reduction in computations. This may be more important for nite

Fig. 9. Number of iterations until reaching convergence starting from the initial stress state 2 for Barcelona Silty Sand (left) and starting from the initial stress state 1 for

Lower Cromer Till (right). Integration performed with Modied Euler scheme.

28

Fig. 10. Number of iterations until reaching convergence starting from the initial stress state 3 for Barcelona Sandy Silt (left) and Lower Cromer Till (right). Integration

performed with Modied Euler scheme.

Fig. 11. Number of iterations until reaching convergence starting from the initial stress state 2 for Lower Cromer Till (left) and starting from the initial stress state 3 (right) for

Compacted Kaolin. Integration performed with Modied Euler scheme.

Fig. 12. Number of iteration steps using the optimized return mapping scheme until reaching convergence starting from the initial stress point 3 for Barcelona Sandy Silt

(left) and Lower Cromer Till (right).

This benet comes at a cost of accuracy, as shown in subsequent

paragraphs.

The quadratic rate of convergence of the optimized return mapping algorithm is conrmed in Table 4 where a typical iteration

process is shown. The increment in Table 4 has been calculated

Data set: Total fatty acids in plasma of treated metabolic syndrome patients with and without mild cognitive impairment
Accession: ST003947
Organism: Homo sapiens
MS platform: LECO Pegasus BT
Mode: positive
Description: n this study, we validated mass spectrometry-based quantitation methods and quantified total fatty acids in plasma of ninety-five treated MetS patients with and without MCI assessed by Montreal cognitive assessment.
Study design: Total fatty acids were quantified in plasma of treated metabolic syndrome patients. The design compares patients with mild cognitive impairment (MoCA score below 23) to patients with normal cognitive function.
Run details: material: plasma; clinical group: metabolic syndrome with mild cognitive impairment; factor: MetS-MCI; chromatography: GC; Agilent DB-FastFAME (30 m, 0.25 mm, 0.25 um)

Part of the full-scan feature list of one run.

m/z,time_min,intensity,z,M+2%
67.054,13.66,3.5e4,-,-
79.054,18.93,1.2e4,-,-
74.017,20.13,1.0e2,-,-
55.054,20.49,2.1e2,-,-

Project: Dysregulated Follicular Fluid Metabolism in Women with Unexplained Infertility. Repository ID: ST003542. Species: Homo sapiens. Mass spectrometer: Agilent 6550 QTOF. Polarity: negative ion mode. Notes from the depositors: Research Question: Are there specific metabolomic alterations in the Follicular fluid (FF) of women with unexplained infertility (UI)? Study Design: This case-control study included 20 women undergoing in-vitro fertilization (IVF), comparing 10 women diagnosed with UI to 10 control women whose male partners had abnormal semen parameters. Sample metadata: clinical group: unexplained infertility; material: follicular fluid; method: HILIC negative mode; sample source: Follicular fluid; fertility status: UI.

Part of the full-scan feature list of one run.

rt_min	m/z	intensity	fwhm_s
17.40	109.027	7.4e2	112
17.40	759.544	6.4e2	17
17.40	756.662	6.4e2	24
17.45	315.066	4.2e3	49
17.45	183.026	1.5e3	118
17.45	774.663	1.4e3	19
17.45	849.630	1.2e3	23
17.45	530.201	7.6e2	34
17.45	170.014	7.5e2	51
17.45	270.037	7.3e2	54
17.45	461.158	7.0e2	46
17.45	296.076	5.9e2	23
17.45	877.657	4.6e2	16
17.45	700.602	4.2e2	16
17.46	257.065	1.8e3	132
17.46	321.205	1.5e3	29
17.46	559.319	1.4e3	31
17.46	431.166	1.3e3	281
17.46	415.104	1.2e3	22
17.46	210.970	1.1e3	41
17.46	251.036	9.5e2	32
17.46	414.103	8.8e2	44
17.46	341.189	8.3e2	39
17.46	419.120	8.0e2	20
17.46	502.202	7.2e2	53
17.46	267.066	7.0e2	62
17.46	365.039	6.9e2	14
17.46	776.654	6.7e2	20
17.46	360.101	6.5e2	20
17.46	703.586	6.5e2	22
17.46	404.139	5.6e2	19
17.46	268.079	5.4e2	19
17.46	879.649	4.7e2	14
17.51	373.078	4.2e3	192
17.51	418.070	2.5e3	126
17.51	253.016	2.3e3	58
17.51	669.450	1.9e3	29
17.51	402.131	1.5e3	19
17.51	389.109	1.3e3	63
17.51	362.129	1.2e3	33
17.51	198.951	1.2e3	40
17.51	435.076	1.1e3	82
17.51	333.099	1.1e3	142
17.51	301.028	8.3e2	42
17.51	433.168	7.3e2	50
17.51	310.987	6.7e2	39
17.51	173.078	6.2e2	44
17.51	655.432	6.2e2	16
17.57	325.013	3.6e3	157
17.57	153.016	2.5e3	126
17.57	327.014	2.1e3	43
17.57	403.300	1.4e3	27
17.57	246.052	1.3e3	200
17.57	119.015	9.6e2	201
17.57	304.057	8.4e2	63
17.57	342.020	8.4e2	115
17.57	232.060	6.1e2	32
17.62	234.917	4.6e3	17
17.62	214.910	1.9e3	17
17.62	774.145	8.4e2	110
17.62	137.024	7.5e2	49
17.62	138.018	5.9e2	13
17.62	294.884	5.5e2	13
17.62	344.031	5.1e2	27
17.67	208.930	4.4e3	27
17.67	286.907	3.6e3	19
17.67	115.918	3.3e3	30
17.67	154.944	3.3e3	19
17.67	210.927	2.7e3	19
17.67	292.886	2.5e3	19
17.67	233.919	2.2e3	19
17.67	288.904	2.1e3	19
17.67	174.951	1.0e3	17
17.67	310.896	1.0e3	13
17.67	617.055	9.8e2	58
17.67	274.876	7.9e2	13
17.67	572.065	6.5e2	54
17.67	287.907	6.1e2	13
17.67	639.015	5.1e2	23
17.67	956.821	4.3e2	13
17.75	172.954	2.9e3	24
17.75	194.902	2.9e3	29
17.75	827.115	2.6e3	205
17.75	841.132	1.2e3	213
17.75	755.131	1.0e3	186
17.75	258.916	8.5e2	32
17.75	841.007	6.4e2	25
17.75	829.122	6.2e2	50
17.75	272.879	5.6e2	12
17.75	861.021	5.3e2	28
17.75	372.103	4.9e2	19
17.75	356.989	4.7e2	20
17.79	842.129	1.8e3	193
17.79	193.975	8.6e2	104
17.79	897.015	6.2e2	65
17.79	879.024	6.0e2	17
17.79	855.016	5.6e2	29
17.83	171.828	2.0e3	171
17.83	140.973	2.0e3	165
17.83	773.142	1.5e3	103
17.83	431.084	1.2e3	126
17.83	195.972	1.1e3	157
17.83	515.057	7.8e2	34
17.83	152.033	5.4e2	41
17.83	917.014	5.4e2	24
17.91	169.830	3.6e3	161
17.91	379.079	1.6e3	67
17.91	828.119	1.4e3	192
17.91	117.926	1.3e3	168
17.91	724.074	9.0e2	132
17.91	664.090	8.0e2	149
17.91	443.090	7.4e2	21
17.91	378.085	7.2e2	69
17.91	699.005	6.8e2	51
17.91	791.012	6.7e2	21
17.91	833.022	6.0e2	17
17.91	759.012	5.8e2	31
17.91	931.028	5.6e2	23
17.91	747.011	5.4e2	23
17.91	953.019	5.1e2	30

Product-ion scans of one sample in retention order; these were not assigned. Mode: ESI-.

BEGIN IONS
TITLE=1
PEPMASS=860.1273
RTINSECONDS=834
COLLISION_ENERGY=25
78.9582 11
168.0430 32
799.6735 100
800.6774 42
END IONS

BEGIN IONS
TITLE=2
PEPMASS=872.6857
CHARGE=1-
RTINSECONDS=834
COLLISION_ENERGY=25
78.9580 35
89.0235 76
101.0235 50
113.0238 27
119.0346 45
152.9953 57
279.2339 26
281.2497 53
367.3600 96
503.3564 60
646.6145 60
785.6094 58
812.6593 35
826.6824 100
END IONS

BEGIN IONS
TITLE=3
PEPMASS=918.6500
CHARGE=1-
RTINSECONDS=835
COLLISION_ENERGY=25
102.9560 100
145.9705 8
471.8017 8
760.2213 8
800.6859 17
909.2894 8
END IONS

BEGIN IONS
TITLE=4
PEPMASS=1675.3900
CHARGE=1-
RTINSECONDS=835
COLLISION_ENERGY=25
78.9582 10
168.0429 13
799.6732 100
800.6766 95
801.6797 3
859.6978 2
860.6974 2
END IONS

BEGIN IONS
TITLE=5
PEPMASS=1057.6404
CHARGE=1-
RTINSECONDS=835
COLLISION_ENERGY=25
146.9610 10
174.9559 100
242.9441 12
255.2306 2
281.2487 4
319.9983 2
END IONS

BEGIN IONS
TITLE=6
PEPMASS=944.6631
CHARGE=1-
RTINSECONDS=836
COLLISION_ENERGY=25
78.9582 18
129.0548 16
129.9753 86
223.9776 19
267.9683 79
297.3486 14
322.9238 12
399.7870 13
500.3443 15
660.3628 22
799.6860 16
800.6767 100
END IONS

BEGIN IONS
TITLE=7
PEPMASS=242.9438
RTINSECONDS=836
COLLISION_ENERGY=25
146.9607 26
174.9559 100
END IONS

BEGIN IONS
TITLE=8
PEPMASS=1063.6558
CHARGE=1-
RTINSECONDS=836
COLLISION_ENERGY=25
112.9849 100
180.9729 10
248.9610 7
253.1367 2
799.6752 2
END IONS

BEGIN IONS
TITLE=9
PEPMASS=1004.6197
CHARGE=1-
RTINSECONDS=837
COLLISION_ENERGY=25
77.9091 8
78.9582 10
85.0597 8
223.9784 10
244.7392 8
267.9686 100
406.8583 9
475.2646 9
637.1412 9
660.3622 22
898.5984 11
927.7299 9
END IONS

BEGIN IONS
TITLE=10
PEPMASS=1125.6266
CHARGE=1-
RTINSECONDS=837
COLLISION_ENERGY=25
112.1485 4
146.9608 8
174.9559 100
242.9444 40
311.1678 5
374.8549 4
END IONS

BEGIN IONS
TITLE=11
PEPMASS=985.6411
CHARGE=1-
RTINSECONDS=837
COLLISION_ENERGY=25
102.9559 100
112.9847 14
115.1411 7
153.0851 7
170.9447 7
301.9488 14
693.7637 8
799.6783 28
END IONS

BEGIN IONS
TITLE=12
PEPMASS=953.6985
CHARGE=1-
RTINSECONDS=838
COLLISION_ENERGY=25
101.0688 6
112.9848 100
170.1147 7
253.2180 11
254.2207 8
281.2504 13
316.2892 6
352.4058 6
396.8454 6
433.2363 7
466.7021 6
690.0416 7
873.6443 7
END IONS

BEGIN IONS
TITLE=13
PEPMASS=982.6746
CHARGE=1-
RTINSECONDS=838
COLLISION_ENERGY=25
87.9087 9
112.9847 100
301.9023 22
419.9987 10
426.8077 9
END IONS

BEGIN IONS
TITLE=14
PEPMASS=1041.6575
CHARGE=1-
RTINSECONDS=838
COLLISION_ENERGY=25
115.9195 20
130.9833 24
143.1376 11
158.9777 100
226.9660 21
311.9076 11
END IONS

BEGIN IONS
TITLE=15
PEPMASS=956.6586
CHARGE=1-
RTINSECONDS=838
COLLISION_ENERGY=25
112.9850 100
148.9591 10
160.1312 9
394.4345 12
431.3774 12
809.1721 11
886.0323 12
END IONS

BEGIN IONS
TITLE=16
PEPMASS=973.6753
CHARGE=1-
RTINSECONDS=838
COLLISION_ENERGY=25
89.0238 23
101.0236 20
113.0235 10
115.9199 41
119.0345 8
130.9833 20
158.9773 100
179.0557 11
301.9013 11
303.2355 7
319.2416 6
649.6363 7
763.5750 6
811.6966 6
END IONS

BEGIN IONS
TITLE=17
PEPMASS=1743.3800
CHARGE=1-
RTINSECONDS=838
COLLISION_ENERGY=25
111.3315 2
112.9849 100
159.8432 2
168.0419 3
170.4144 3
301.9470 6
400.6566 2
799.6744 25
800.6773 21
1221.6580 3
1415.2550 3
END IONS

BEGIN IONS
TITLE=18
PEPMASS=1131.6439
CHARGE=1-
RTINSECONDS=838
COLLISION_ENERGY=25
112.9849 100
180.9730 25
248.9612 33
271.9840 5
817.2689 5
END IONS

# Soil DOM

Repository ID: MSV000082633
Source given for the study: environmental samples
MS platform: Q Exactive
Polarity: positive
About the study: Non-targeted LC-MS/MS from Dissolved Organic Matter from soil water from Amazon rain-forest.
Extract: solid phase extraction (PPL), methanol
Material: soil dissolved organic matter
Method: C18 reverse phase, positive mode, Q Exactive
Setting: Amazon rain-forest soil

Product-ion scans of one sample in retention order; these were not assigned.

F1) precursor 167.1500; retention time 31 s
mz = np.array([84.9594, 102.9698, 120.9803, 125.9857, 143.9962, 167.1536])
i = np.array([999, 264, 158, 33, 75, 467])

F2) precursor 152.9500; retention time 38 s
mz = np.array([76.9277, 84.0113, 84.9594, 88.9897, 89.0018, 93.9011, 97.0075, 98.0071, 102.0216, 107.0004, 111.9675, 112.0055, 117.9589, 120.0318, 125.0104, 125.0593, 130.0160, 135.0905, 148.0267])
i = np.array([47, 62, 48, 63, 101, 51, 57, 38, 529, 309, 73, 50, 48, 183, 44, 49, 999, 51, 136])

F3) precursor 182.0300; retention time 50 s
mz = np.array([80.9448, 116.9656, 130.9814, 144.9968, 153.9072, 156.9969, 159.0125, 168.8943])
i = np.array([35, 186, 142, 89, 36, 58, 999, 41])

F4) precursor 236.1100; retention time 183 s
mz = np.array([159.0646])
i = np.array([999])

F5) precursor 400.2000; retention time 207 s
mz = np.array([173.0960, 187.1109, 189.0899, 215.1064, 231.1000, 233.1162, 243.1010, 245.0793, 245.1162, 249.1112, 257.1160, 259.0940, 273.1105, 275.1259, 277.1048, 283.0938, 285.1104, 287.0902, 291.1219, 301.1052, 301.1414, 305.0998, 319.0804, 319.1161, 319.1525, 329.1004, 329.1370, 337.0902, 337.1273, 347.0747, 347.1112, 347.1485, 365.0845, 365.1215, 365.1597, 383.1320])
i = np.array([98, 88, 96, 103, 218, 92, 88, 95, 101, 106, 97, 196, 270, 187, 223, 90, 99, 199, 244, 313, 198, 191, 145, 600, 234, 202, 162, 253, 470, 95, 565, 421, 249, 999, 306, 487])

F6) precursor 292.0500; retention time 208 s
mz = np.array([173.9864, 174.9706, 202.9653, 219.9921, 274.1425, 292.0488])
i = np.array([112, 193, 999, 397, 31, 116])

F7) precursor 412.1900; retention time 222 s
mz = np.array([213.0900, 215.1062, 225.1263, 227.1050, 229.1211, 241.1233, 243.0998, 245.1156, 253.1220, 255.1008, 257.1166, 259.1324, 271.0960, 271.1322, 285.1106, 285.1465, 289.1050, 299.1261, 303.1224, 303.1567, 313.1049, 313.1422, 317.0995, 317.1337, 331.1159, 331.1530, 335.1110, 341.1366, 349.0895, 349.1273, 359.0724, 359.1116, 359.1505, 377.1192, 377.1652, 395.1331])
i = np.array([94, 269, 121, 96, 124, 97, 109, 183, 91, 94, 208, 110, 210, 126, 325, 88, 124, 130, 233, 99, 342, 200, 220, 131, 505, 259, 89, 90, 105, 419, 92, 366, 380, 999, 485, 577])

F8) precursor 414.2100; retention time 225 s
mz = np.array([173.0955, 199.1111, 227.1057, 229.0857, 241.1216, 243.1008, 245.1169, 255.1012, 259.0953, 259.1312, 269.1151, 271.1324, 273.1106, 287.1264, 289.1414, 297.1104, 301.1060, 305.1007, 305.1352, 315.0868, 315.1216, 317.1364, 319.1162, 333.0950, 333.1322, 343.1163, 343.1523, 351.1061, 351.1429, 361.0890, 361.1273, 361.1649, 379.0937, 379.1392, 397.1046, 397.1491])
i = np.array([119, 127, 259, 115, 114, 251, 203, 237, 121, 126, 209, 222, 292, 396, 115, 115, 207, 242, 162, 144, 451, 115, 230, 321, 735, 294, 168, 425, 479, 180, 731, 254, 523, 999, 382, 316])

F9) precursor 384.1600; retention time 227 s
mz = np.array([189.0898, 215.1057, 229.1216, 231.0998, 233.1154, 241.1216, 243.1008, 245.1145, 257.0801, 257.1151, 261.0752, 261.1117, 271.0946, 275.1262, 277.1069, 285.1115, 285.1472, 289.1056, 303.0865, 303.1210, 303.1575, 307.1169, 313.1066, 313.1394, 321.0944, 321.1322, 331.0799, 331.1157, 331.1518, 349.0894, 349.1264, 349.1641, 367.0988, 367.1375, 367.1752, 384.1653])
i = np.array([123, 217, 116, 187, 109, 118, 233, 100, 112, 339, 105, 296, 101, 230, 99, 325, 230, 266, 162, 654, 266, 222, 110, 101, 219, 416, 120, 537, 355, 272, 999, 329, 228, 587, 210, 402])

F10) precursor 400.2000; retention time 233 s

29

Fig. 13. Number of iteration steps for the optimized return mapping scheme starting from the initial stress state 1 (left) and 2 (right) for Lower Cromer Till.

Table 4

Iteration process for stress increment for Barcelona Sandy Silt at point 3. Implicit stress integration (Improved return mapping scheme).

Iteration

De11 (%)

Dr11 (kPa)

Error (kPa)

r11 (kPa)

1

2

3

4

5

3.8200

4.6212

5.1660

5.2537

5.2556

1.4027

1.8604

2.1296

2.1731

2.1741

221.75

151.92

146.30

145.36

145.34

39.659

38.115

52.521

54.620

54.666

153.73

24.315

3.183

0.070

0.003

1095.08

1025.25

1019.63

1018.69

1018.67

352.99

275.22

260.81

258.71

258.67

Table 5

Iteration process for stress increment for Barcelona Sandy Silt at point 3. Explicit stress integration scheme (Modied Euler).

Iteration

De11 (%)

Dr11 (kPa)

Error (kPa)

r11 (kPa)

1

2

3

4

5

6

7

8

9

10

11

12

2.2222

4.8569

5.4324

5.1914

4.7478

4.3327

4.0231

3.8296

3.7239

3.6702

3.6445

3.6308

1.1058

2.2179

2.4300

2.2878

2.0626

1.8567

1.7046

1.6099

1.5581

1.5317